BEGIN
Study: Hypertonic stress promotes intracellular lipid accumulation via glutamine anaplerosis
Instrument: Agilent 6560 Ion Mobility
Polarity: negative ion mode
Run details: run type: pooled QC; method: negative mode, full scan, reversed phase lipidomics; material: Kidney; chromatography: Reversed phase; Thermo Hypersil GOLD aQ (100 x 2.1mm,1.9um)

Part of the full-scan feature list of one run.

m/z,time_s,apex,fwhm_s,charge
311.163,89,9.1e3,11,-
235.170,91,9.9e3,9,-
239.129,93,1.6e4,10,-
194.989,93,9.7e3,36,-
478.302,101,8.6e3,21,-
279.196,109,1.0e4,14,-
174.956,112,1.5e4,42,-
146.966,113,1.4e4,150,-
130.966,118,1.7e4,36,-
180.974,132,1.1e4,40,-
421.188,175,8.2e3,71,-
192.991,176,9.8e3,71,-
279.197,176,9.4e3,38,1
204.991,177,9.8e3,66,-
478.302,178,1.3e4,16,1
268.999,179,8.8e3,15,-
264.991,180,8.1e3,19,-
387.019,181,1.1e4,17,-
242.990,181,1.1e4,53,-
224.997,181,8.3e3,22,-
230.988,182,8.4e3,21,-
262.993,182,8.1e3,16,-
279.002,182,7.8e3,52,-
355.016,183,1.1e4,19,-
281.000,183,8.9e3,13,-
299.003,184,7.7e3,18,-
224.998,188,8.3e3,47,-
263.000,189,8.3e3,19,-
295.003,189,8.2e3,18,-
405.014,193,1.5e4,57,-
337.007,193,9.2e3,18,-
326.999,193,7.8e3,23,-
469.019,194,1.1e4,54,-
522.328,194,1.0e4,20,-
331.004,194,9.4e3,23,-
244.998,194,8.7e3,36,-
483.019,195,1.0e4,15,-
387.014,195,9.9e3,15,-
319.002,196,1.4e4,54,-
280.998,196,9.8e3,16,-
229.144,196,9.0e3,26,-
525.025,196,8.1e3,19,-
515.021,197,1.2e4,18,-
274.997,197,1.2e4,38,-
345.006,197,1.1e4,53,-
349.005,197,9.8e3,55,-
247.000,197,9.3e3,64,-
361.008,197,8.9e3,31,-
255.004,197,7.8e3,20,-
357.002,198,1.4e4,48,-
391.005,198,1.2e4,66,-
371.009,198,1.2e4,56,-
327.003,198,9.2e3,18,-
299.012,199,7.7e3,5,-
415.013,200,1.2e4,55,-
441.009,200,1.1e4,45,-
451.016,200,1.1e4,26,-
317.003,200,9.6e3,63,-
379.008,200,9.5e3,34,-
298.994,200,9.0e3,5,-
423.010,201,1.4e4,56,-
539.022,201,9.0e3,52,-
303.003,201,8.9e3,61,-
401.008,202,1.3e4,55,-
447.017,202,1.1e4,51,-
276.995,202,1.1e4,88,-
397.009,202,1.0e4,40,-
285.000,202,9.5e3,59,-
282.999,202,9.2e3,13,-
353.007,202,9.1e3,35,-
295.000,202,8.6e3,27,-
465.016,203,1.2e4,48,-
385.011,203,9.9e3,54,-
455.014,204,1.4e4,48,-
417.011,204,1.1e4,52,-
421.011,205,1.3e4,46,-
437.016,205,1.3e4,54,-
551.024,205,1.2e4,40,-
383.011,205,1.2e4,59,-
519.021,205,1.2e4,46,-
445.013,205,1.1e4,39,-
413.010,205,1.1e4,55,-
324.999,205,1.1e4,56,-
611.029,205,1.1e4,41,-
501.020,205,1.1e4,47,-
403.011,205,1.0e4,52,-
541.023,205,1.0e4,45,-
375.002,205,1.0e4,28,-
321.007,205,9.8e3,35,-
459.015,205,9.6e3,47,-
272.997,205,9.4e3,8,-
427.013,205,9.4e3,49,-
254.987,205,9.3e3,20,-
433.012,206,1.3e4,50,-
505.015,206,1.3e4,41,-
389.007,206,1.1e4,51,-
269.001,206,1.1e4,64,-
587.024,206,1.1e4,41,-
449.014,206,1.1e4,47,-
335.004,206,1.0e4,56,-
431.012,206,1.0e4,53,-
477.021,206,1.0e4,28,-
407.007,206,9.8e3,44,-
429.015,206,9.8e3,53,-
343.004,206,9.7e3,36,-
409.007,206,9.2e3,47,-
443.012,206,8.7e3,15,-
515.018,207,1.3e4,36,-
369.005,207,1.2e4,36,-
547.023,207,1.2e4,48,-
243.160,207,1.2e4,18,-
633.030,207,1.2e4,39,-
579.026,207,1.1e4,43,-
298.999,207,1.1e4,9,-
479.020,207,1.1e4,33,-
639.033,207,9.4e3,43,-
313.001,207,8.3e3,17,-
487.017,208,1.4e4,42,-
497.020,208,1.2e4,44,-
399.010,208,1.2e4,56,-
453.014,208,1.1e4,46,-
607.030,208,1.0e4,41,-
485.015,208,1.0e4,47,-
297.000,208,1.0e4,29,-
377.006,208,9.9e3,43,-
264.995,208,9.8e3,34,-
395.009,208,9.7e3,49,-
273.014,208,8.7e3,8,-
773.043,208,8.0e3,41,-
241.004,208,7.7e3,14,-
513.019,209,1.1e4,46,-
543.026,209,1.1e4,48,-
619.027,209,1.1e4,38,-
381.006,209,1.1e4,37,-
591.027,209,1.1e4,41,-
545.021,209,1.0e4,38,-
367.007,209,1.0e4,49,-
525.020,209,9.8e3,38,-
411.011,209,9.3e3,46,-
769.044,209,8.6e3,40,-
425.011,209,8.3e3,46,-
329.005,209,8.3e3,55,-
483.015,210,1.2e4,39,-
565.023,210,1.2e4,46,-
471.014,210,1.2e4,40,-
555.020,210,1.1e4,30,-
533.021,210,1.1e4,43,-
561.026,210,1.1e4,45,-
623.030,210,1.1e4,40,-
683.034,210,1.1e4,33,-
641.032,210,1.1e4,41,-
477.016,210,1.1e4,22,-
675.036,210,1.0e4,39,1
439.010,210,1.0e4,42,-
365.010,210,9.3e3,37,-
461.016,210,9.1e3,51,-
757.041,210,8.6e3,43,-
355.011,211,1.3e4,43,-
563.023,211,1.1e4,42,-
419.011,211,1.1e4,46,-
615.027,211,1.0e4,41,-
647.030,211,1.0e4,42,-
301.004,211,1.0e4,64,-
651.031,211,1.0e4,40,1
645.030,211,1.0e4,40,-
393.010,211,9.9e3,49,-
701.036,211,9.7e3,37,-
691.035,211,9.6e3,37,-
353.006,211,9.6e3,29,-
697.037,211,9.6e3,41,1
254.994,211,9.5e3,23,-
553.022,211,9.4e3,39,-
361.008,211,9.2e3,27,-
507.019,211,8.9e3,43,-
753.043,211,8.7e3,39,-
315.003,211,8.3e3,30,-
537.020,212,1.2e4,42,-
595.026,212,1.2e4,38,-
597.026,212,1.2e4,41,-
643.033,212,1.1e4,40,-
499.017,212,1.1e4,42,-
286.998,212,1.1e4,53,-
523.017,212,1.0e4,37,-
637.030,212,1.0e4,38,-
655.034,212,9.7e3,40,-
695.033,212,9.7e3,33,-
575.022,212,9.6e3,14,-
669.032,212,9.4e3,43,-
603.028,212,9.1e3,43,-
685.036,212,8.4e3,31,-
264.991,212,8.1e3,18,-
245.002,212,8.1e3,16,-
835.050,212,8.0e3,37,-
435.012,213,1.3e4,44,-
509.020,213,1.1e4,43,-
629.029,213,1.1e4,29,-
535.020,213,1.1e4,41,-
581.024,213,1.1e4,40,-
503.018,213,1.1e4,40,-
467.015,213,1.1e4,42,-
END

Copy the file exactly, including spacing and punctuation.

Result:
Study: Hypertonic stress promotes intracellular lipid accumulation via glutamine anaplerosis
Instrument: Agilent 6560 Ion Mobility
Polarity: negative ion mode
Run details: run type: pooled QC; method: negative mode, full scan, reversed phase lipidomics; material: Kidney; chromatography: Reversed phase; Thermo Hypersil GOLD aQ (100 x 2.1mm,1.9um)

Part of the full-scan feature list of one run.

m/z,time_s,apex,fwhm_s,charge
311.163,89,9.1e3,11,-
235.170,91,9.9e3,9,-
239.129,93,1.6e4,10,-
194.989,93,9.7e3,36,-
478.302,101,8.6e3,21,-
279.196,109,1.0e4,14,-
174.956,112,1.5e4,42,-
146.966,113,1.4e4,150,-
130.966,118,1.7e4,36,-
180.974,132,1.1e4,40,-
421.188,175,8.2e3,71,-
192.991,176,9.8e3,71,-
279.197,176,9.4e3,38,1
204.991,177,9.8e3,66,-
478.302,178,1.3e4,16,1
268.999,179,8.8e3,15,-
264.991,180,8.1e3,19,-
387.019,181,1.1e4,17,-
242.990,181,1.1e4,53,-
224.997,181,8.3e3,22,-
230.988,182,8.4e3,21,-
262.993,182,8.1e3,16,-
279.002,182,7.8e3,52,-
355.016,183,1.1e4,19,-
281.000,183,8.9e3,13,-
299.003,184,7.7e3,18,-
224.998,188,8.3e3,47,-
263.000,189,8.3e3,19,-
295.003,189,8.2e3,18,-
405.014,193,1.5e4,57,-
337.007,193,9.2e3,18,-
326.999,193,7.8e3,23,-
469.019,194,1.1e4,54,-
522.328,194,1.0e4,20,-
331.004,194,9.4e3,23,-
244.998,194,8.7e3,36,-
483.019,195,1.0e4,15,-
387.014,195,9.9e3,15,-
319.002,196,1.4e4,54,-
280.998,196,9.8e3,16,-
229.144,196,9.0e3,26,-
525.025,196,8.1e3,19,-
515.021,197,1.2e4,18,-
274.997,197,1.2e4,38,-
345.006,197,1.1e4,53,-
349.005,197,9.8e3,55,-
247.000,197,9.3e3,64,-
361.008,197,8.9e3,31,-
255.004,197,7.8e3,20,-
357.002,198,1.4e4,48,-
391.005,198,1.2e4,66,-
371.009,198,1.2e4,56,-
327.003,198,9.2e3,18,-
299.012,199,7.7e3,5,-
415.013,200,1.2e4,55,-
441.009,200,1.1e4,45,-
451.016,200,1.1e4,26,-
317.003,200,9.6e3,63,-
379.008,200,9.5e3,34,-
298.994,200,9.0e3,5,-
423.010,201,1.4e4,56,-
539.022,201,9.0e3,52,-
303.003,201,8.9e3,61,-
401.008,202,1.3e4,55,-
447.017,202,1.1e4,51,-
276.995,202,1.1e4,88,-
397.009,202,1.0e4,40,-
285.000,202,9.5e3,59,-
282.999,202,9.2e3,13,-
353.007,202,9.1e3,35,-
295.000,202,8.6e3,27,-
465.016,203,1.2e4,48,-
385.011,203,9.9e3,54,-
455.014,204,1.4e4,48,-
417.011,204,1.1e4,52,-
421.011,205,1.3e4,46,-
437.016,205,1.3e4,54,-
551.024,205,1.2e4,40,-
383.011,205,1.2e4,59,-
519.021,205,1.2e4,46,-
445.013,205,1.1e4,39,-
413.010,205,1.1e4,55,-
324.999,205,1.1e4,56,-
611.029,205,1.1e4,41,-
501.020,205,1.1e4,47,-
403.011,205,1.0e4,52,-
541.023,205,1.0e4,45,-
375.002,205,1.0e4,28,-
321.007,205,9.8e3,35,-
459.015,205,9.6e3,47,-
272.997,205,9.4e3,8,-
427.013,205,9.4e3,49,-
254.987,205,9.3e3,20,-
433.012,206,1.3e4,50,-
505.015,206,1.3e4,41,-
389.007,206,1.1e4,51,-
269.001,206,1.1e4,64,-
587.024,206,1.1e4,41,-
449.014,206,1.1e4,47,-
335.004,206,1.0e4,56,-
431.012,206,1.0e4,53,-
477.021,206,1.0e4,28,-
407.007,206,9.8e3,44,-
429.015,206,9.8e3,53,-
343.004,206,9.7e3,36,-
409.007,206,9.2e3,47,-
443.012,206,8.7e3,15,-
515.018,207,1.3e4,36,-
369.005,207,1.2e4,36,-
547.023,207,1.2e4,48,-
243.160,207,1.2e4,18,-
633.030,207,1.2e4,39,-
579.026,207,1.1e4,43,-
298.999,207,1.1e4,9,-
479.020,207,1.1e4,33,-
639.033,207,9.4e3,43,-
313.001,207,8.3e3,17,-
487.017,208,1.4e4,42,-
497.020,208,1.2e4,44,-
399.010,208,1.2e4,56,-
453.014,208,1.1e4,46,-
607.030,208,1.0e4,41,-
485.015,208,1.0e4,47,-
297.000,208,1.0e4,29,-
377.006,208,9.9e3,43,-
264.995,208,9.8e3,34,-
395.009,208,9.7e3,49,-
273.014,208,8.7e3,8,-
773.043,208,8.0e3,41,-
241.004,208,7.7e3,14,-
513.019,209,1.1e4,46,-
543.026,209,1.1e4,48,-
619.027,209,1.1e4,38,-
381.006,209,1.1e4,37,-
591.027,209,1.1e4,41,-
545.021,209,1.0e4,38,-
367.007,209,1.0e4,49,-
525.020,209,9.8e3,38,-
411.011,209,9.3e3,46,-
769.044,209,8.6e3,40,-
425.011,209,8.3e3,46,-
329.005,209,8.3e3,55,-
483.015,210,1.2e4,39,-
565.023,210,1.2e4,46,-
471.014,210,1.2e4,40,-
555.020,210,1.1e4,30,-
533.021,210,1.1e4,43,-
561.026,210,1.1e4,45,-
623.030,210,1.1e4,40,-
683.034,210,1.1e4,33,-
641.032,210,1.1e4,41,-
477.016,210,1.1e4,22,-
675.036,210,1.0e4,39,1
439.010,210,1.0e4,42,-
365.010,210,9.3e3,37,-
461.016,210,9.1e3,51,-
757.041,210,8.6e3,43,-
355.011,211,1.3e4,43,-
563.023,211,1.1e4,42,-
419.011,211,1.1e4,46,-
615.027,211,1.0e4,41,-
647.030,211,1.0e4,42,-
301.004,211,1.0e4,64,-
651.031,211,1.0e4,40,1
645.030,211,1.0e4,40,-
393.010,211,9.9e3,49,-
701.036,211,9.7e3,37,-
691.035,211,9.6e3,37,-
353.006,211,9.6e3,29,-
697.037,211,9.6e3,41,1
254.994,211,9.5e3,23,-
553.022,211,9.4e3,39,-
361.008,211,9.2e3,27,-
507.019,211,8.9e3,43,-
753.043,211,8.7e3,39,-
315.003,211,8.3e3,30,-
537.020,212,1.2e4,42,-
595.026,212,1.2e4,38,-
597.026,212,1.2e4,41,-
643.033,212,1.1e4,40,-
499.017,212,1.1e4,42,-
286.998,212,1.1e4,53,-
523.017,212,1.0e4,37,-
637.030,212,1.0e4,38,-
655.034,212,9.7e3,40,-
695.033,212,9.7e3,33,-
575.022,212,9.6e3,14,-
669.032,212,9.4e3,43,-
603.028,212,9.1e3,43,-
685.036,212,8.4e3,31,-
264.991,212,8.1e3,18,-
245.002,212,8.1e3,16,-
835.050,212,8.0e3,37,-
435.012,213,1.3e4,44,-
509.020,213,1.1e4,43,-
629.029,213,1.1e4,29,-
535.020,213,1.1e4,41,-
581.024,213,1.1e4,40,-
503.018,213,1.1e4,40,-
467.015,213,1.1e4,42,-